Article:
Respeecher CEO on working on Star Wars, Book of Boba Fett Luke and more

If you’ve ever watched a Star Wars show on Disney Plus, there’s a good chance you’re familiar with the work of tech startup Respeecher, whether you know it or not. The Ukrainian company’s AI-powered voice-cloning platform delivered Mark Hamill’s aged vocal performance in both The Mandalorian and Boba Fett’s bookas well as for an as yet unidentified character in Obi Wan Kenobi. Lucasfilm has asked Respeecher to keep this character’s name a secret for now – and with so many franchise veterans returning for the series, there’s certainly no shortage of potential candidates.

Polygon spoke to Respeecher CEO Alex Serdiuk to better understand a process that undoubtedly borders on sacrilegious for many fans: using technology to create fully customized performances for one (or possibly even two) of the most iconic characters in the Star Wars franchise. to create saga. From the start, Serdiuk emphasizes the human component behind the platform itself. “With our technology and services, we can create a digital copy of a given voice and enable another person to speak with that voice,” he explains. “And that’s why we make it possible [studios] Scaling voices, aging voices and even reviving voices for some projects.”

So a far cry from the mental image that terms like “artificial intelligence” and “voice cloning” conjure up – that of a sound engineer running lines of dialogue through a computer algorithm, which then spits out audio files. Respeecher’s work on Star Wars is surprisingly performance-oriented. While Darth Vader himself is now more machine than human if the Ukrainian startup provides his voice (and remember, we said “if”), the essence of the character’s voice is still very much flesh and blood.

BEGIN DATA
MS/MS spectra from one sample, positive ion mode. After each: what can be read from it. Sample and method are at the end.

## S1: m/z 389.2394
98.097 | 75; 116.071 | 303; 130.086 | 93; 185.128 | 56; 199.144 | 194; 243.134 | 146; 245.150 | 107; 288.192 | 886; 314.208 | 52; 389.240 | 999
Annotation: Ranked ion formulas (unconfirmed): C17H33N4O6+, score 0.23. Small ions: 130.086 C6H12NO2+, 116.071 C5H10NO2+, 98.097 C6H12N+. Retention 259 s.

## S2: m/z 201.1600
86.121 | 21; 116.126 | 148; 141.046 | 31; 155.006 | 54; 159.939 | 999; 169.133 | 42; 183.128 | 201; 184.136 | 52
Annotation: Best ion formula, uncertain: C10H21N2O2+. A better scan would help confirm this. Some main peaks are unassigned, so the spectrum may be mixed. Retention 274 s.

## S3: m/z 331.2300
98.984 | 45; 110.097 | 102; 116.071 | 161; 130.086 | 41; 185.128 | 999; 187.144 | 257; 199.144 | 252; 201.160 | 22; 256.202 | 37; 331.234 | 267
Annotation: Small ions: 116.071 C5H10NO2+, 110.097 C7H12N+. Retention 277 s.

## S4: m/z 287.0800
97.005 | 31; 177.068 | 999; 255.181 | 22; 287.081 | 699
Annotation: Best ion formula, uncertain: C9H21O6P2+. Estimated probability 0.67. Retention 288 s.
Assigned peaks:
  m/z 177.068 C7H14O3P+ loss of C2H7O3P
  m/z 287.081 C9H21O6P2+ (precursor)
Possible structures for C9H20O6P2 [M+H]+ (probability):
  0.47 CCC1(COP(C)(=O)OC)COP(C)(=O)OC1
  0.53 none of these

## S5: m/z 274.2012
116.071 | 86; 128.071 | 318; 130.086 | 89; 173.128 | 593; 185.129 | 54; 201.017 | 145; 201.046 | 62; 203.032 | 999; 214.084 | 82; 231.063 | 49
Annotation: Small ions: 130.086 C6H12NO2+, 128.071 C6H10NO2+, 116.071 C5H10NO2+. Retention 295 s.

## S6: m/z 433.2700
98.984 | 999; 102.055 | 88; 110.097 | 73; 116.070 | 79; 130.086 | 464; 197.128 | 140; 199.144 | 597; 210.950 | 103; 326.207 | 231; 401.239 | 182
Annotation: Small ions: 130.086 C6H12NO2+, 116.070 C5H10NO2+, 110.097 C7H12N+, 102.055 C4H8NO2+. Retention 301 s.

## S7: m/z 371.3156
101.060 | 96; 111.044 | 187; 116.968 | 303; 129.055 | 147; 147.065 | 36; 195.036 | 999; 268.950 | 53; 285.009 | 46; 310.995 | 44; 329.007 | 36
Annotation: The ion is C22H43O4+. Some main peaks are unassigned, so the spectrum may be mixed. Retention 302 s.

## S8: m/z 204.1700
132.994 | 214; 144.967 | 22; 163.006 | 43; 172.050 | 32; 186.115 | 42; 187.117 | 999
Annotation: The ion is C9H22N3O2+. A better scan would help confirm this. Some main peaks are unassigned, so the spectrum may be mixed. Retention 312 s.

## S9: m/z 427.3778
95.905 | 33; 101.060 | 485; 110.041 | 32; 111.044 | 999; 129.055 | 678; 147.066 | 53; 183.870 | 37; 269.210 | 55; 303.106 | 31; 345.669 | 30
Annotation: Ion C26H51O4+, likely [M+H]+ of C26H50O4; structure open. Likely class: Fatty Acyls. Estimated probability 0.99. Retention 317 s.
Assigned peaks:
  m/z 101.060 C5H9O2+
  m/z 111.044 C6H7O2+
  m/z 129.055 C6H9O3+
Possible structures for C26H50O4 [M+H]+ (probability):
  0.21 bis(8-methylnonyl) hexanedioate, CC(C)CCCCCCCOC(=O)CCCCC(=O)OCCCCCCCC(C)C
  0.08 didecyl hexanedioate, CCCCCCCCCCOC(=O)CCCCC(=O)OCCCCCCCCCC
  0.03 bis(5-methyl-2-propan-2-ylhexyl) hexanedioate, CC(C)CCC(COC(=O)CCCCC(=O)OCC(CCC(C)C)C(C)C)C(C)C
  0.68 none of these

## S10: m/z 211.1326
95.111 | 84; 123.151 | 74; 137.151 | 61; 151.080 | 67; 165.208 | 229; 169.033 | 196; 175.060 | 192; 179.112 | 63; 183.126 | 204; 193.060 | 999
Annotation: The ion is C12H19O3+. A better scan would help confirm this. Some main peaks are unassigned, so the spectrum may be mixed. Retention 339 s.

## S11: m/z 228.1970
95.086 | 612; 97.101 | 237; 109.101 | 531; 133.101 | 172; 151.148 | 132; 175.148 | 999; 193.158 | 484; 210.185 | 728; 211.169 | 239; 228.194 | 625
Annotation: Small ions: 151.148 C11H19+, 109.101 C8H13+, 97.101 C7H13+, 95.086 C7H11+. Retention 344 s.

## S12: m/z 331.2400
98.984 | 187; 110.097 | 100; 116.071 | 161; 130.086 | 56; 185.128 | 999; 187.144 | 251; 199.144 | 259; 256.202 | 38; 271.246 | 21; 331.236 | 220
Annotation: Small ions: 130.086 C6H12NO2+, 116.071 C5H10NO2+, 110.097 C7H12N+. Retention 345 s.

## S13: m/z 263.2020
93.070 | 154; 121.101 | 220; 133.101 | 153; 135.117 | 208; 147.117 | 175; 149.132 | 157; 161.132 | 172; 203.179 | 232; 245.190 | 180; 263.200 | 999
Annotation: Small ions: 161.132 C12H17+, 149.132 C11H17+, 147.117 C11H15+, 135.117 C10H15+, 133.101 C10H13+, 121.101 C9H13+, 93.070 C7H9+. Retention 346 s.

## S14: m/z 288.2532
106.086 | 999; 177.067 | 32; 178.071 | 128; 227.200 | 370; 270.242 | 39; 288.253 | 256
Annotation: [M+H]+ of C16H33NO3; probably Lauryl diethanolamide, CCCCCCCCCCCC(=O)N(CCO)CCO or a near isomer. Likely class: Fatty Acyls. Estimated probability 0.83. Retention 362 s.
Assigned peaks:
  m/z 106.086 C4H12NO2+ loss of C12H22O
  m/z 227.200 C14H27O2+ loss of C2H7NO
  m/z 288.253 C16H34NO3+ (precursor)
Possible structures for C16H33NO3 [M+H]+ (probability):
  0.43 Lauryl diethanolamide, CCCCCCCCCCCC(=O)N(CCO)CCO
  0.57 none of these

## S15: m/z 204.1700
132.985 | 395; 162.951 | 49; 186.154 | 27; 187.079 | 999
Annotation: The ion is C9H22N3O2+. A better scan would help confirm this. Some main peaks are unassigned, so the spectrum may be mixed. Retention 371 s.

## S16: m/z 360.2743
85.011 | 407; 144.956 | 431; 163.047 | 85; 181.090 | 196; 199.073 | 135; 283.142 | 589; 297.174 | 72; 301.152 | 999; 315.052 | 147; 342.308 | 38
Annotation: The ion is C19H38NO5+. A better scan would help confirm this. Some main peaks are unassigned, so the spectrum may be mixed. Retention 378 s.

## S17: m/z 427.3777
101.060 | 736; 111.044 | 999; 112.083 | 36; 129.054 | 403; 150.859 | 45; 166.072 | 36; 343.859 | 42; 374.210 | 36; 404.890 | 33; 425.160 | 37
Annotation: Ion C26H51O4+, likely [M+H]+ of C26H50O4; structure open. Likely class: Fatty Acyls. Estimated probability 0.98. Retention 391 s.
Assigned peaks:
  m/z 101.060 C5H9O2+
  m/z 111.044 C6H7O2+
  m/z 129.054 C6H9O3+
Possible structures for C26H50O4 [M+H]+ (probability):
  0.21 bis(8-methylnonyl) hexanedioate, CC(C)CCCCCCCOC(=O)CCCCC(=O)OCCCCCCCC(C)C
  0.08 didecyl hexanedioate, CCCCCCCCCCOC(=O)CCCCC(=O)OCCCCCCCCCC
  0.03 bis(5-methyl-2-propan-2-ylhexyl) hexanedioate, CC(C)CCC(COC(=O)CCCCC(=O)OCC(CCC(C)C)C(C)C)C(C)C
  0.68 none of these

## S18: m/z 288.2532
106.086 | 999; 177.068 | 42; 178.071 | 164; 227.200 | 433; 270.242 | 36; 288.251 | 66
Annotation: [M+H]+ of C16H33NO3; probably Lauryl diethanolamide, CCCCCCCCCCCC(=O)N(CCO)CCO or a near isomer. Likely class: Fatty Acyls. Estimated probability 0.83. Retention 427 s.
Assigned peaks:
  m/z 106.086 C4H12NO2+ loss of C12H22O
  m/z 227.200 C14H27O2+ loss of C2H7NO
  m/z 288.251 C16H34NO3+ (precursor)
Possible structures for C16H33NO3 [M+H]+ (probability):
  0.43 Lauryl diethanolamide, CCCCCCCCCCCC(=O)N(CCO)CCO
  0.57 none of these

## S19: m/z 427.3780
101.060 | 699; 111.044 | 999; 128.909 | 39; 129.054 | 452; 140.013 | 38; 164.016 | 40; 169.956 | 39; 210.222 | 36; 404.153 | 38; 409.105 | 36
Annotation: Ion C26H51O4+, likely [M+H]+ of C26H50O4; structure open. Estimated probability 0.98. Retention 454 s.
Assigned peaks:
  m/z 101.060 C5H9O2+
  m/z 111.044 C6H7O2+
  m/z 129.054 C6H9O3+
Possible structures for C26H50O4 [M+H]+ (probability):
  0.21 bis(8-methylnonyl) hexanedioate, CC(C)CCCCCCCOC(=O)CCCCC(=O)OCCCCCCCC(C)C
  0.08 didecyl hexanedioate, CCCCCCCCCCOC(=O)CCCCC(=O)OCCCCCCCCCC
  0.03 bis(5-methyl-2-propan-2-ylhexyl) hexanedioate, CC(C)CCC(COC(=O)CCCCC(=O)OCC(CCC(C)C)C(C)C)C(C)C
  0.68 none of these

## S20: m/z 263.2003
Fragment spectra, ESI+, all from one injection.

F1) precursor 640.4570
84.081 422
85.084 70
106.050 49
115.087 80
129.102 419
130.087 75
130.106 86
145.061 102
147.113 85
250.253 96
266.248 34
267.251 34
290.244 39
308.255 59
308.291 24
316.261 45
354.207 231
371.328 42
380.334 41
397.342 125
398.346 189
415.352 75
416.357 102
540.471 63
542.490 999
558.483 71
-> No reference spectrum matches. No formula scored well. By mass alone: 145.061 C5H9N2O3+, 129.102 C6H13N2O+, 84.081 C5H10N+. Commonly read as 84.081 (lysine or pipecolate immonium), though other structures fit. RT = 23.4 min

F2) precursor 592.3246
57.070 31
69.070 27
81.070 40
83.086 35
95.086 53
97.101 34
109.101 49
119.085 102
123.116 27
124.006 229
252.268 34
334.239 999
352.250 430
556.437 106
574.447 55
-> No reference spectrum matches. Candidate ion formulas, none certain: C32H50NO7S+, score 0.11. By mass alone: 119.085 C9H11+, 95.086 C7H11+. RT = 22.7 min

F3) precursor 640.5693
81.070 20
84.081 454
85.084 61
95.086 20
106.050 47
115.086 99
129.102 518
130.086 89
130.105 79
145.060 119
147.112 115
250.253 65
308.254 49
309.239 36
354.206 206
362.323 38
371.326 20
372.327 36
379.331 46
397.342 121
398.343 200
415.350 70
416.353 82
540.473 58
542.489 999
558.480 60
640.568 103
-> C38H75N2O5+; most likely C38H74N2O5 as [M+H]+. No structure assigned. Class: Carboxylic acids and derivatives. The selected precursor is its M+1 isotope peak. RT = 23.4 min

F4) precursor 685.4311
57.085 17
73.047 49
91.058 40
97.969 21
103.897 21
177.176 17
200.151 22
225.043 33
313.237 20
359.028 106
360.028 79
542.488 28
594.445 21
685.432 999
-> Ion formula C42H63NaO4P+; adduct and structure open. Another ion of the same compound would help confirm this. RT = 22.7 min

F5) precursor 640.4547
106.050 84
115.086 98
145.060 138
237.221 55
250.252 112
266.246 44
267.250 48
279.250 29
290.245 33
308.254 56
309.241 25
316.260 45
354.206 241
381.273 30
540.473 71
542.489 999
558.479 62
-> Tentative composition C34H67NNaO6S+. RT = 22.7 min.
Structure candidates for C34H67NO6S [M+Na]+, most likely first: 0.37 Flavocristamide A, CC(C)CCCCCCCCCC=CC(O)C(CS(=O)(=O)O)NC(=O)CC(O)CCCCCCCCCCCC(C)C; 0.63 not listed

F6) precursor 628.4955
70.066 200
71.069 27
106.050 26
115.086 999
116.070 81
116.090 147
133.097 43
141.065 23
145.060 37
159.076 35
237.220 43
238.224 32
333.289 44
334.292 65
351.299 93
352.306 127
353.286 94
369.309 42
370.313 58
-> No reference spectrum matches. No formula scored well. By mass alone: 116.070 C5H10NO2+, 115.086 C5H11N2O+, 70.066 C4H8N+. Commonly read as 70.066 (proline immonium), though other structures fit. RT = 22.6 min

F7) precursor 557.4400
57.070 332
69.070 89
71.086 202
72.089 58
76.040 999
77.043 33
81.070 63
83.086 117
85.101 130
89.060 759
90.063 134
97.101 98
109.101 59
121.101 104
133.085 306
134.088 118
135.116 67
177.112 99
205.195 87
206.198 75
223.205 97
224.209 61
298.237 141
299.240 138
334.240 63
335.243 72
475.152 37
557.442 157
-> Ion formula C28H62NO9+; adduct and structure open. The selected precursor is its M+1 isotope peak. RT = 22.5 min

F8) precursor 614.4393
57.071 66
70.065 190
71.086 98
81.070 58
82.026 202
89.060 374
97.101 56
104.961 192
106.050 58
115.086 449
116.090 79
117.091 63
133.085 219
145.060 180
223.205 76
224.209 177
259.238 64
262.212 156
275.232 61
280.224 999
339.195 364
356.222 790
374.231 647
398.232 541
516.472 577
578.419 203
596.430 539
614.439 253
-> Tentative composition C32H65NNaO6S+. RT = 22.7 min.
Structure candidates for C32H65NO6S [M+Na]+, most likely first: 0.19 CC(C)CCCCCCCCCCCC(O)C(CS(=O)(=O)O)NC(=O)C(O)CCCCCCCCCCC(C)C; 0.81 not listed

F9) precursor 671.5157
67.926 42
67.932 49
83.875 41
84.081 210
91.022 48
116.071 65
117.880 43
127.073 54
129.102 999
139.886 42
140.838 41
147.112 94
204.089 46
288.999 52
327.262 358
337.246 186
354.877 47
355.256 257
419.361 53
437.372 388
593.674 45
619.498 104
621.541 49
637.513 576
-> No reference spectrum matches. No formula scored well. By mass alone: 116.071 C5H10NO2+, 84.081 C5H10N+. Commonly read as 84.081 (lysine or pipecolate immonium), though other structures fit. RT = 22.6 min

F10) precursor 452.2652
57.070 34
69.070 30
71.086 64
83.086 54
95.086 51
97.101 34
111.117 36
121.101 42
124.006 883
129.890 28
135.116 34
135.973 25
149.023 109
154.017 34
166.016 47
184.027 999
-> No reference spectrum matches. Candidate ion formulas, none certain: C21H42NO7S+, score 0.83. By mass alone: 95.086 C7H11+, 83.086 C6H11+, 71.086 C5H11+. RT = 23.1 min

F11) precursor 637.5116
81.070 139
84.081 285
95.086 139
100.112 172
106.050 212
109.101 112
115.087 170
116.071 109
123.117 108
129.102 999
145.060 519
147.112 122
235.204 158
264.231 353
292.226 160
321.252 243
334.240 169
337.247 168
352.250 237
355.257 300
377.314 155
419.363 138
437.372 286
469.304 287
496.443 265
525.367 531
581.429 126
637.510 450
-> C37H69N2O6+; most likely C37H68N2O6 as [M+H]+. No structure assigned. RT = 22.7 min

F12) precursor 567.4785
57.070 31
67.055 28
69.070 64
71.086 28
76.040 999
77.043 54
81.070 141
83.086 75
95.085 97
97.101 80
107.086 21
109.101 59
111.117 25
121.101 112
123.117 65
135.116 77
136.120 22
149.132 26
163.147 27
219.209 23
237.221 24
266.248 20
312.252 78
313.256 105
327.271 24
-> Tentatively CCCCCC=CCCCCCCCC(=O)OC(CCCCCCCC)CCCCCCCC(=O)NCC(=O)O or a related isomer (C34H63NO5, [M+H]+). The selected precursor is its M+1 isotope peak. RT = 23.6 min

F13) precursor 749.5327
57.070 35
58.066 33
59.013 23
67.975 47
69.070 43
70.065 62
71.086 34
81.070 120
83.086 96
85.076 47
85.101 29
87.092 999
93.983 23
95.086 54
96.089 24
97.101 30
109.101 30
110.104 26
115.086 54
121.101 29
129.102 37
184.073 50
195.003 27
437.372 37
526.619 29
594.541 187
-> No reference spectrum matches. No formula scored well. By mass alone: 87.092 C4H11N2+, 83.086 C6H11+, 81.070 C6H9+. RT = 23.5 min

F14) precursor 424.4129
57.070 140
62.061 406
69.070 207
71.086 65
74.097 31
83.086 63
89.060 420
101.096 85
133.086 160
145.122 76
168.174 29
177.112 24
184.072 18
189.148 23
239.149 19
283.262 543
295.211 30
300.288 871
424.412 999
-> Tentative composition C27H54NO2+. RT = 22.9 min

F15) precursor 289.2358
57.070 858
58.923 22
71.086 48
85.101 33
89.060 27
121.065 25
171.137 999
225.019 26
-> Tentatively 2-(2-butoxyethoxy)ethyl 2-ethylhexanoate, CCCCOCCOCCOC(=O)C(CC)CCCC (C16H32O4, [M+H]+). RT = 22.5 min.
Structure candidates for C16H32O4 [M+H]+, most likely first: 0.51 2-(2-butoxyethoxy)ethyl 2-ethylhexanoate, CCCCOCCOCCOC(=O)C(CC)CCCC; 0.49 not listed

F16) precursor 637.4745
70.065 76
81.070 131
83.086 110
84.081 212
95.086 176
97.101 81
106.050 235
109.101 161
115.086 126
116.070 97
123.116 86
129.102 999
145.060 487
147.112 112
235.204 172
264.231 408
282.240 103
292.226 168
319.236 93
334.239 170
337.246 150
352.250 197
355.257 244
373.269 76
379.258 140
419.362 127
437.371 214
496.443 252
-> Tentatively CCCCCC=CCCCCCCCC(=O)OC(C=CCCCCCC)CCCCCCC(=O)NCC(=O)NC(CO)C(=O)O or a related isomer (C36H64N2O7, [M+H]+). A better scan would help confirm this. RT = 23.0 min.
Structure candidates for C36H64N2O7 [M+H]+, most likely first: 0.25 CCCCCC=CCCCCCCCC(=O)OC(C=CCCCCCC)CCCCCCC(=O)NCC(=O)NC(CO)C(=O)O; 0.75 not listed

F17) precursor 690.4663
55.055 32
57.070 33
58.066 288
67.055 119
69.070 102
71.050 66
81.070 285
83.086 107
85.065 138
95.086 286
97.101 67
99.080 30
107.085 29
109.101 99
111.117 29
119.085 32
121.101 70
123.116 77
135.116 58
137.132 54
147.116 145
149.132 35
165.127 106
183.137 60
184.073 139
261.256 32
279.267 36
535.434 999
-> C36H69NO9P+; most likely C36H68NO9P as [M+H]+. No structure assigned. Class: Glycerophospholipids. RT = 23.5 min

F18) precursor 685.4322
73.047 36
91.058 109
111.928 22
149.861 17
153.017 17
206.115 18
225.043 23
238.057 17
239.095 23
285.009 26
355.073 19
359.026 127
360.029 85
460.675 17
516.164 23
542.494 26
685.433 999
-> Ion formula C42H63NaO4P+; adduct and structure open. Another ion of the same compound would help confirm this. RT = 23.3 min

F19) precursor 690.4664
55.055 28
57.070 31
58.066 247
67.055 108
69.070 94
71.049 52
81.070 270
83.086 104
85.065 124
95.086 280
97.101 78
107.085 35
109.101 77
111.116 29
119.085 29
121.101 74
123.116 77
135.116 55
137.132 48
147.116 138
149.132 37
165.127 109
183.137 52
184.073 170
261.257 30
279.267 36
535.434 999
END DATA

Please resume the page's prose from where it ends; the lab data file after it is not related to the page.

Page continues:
A masked Darth Vader (Hayden Christensen) is lit by flames against a dark background in Obi-Wan Kenobi.

Image: Lucasfilm

“There’s no AI yet, and I don’t think there would be, that would allow us to just use it on a turnkey basis to create the performance we want to create. […] We need another human voice [to provide] Input because that human voice provides all the key, accent, speaking style and tempo that the AI ​​is not good at generating,” Serdiuk points out. He adds: “Our system requires performance on input, so it can be done by the same person who is de-aging, for example, or by someone else. […] It takes the whole performance, the whole acting of a so-called ‘source voice’ and then we do the transformation.”

Additionally, Respeecher’s pipeline allows actors like Hamill to record different takes, just like on a real set, which the company’s experts can later adjust at their end, based on notes from showrunners like Jon Favreau or directors like Deborah Chow.